Living donor liver transplantation in South Africa: the donor experience
Background: Living donor liver transplantation (LDLT) plays a crucial role in liver transplant programmes, particularly in regions with a scarcity of deceased donor organs and especially for paediatric recipients. LDLT is a complex and demanding procedure which places a healthy living donor in harm’s way. Donor safety is therefore the overriding concern. This study aimed to report our standardised approach to the evaluation, technical aspects and outcomes of LDLT donor hepatectomy at Wits Donald Gordon Medical Centre.
Methods: The study population consisted of all patients undergoing LDLT donor hepatectomy since the inception of the programme in March 2013 until 2018. Sixty five living donor hepatectomies were performed. Primary outcome measures included donor demographics, operative time, peak bilirubin, aspartate and alanine transaminase levels postoperatively, length of hospital stay and postoperative complications using the Clavien-Dindo classification.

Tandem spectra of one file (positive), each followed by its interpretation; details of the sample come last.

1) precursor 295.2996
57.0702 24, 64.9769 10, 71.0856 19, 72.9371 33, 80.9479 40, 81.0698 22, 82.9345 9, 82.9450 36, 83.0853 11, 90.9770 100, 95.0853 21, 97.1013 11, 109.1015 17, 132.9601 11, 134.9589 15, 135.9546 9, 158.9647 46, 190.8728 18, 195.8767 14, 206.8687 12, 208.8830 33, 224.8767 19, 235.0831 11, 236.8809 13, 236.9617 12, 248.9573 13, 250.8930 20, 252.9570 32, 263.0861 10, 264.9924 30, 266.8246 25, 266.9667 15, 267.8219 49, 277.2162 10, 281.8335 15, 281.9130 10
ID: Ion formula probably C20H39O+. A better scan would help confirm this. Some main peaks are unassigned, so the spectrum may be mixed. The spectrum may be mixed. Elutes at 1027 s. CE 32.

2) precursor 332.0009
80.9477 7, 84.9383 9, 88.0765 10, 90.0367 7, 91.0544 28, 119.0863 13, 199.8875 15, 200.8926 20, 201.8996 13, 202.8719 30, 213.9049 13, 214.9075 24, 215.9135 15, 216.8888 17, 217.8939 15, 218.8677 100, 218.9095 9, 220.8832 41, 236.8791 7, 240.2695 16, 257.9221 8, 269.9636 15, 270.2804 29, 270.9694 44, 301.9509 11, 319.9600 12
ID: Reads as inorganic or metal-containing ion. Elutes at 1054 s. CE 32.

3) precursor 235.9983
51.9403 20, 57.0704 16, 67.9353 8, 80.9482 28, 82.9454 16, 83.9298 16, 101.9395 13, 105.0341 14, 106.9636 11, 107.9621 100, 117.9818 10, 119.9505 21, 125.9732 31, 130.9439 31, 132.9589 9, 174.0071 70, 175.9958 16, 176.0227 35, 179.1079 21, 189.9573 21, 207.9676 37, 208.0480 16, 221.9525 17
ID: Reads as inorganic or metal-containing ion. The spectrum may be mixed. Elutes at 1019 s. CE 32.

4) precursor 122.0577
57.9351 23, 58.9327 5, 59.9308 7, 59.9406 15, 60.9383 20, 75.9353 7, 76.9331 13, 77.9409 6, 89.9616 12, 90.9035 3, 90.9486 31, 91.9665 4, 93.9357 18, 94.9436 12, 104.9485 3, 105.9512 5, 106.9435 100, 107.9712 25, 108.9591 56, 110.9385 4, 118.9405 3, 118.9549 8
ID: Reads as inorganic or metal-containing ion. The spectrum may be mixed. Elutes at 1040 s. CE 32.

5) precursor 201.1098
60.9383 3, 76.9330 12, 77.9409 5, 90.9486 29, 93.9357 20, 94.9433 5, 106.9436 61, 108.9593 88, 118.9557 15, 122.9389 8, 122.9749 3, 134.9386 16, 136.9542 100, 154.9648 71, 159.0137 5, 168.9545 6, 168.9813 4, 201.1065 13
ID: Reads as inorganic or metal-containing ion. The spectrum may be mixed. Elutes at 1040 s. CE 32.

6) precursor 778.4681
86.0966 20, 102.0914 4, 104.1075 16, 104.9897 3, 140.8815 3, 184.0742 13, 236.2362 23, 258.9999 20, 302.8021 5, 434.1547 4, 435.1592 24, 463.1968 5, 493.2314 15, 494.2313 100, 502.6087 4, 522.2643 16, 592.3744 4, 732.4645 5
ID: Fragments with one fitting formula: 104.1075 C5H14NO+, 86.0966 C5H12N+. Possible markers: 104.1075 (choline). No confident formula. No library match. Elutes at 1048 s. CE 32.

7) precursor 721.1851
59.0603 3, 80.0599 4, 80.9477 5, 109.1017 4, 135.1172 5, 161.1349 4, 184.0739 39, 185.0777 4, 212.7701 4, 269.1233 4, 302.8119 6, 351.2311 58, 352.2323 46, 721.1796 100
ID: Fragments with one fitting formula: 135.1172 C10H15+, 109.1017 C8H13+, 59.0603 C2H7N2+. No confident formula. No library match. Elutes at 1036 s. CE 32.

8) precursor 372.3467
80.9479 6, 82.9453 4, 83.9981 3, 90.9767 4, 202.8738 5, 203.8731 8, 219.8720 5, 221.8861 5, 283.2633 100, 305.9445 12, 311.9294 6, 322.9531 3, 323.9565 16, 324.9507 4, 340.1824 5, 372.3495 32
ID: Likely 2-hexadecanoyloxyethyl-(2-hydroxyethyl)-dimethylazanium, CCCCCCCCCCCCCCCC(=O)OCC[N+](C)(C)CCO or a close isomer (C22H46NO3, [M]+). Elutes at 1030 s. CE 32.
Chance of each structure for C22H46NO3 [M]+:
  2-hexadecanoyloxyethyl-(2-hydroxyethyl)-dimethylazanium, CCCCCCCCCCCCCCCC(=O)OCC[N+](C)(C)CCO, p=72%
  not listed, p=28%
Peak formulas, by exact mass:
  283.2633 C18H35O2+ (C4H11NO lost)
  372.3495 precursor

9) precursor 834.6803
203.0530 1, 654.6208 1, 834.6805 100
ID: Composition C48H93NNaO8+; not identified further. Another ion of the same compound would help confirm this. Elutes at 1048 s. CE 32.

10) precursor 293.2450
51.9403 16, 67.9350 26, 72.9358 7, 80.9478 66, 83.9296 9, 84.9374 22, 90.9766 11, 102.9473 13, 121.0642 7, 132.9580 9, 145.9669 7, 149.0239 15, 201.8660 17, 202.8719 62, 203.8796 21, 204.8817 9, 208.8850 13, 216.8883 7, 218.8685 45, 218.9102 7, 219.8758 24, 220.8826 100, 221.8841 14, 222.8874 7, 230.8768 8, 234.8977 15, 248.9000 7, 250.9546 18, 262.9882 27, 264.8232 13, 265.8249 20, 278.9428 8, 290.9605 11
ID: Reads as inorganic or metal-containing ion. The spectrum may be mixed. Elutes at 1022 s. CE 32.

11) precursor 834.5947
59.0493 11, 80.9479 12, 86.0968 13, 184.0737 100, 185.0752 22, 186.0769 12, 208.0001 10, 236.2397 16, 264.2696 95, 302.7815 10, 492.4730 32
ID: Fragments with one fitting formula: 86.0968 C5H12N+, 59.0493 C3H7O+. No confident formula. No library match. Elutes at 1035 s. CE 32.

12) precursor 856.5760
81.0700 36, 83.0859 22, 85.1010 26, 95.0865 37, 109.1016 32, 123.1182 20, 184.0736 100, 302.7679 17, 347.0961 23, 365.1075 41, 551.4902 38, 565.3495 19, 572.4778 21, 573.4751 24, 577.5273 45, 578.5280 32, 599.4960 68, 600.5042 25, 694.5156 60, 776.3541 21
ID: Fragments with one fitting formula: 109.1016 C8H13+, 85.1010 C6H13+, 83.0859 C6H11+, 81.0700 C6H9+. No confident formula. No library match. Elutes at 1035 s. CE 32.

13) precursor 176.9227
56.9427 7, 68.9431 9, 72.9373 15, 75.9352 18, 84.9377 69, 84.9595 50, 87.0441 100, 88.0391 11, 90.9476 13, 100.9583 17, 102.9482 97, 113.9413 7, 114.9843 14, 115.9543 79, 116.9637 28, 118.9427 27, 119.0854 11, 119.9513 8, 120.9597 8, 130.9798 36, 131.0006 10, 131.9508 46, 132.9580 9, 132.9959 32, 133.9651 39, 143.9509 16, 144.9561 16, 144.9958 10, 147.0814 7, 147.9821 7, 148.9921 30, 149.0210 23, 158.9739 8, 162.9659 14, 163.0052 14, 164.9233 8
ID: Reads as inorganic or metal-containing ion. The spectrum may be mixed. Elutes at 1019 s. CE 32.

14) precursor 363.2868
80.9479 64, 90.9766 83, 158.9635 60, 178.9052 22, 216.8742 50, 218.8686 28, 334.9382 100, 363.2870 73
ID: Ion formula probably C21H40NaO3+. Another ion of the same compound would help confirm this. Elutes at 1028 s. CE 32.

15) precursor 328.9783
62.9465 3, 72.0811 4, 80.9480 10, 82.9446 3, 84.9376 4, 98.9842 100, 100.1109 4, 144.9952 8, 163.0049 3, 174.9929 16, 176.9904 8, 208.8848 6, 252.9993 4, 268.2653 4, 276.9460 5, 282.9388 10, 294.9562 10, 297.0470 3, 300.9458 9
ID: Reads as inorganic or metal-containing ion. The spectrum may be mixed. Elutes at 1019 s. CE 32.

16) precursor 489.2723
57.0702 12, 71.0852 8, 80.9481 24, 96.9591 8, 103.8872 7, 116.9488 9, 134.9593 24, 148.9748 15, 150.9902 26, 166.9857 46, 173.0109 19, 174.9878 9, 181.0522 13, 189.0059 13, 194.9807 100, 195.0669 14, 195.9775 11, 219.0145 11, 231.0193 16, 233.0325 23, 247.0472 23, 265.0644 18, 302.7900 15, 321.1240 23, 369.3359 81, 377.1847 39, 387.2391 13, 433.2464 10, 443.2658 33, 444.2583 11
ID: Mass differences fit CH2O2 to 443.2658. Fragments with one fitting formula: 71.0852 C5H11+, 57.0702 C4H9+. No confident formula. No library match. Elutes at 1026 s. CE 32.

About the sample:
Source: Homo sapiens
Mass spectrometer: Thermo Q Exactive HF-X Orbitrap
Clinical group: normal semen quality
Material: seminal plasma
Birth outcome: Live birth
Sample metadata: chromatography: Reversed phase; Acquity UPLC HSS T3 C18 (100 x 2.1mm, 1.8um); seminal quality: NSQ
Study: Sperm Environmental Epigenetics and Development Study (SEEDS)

Results: The majority of the donors were female, most were parents with mothers being the donor almost 85% of the time. The median operative time was 374 minutes with a downward trend over time as experience was gained. The median length of hospital stay was 7 days. There was no mortality and the complication rate was 30% with the majority being minor (Grade 1).
Conclusion: Living donor liver transplant from adult-to-child has been successfully initiated in South Africa. Living donor hepatectomy can be safely performed with acceptable outcomes for the donor. Wait-list mortality however remains unacceptably high. Expansion of LDLT as well as real change in deceased donor policy is required to address this issue.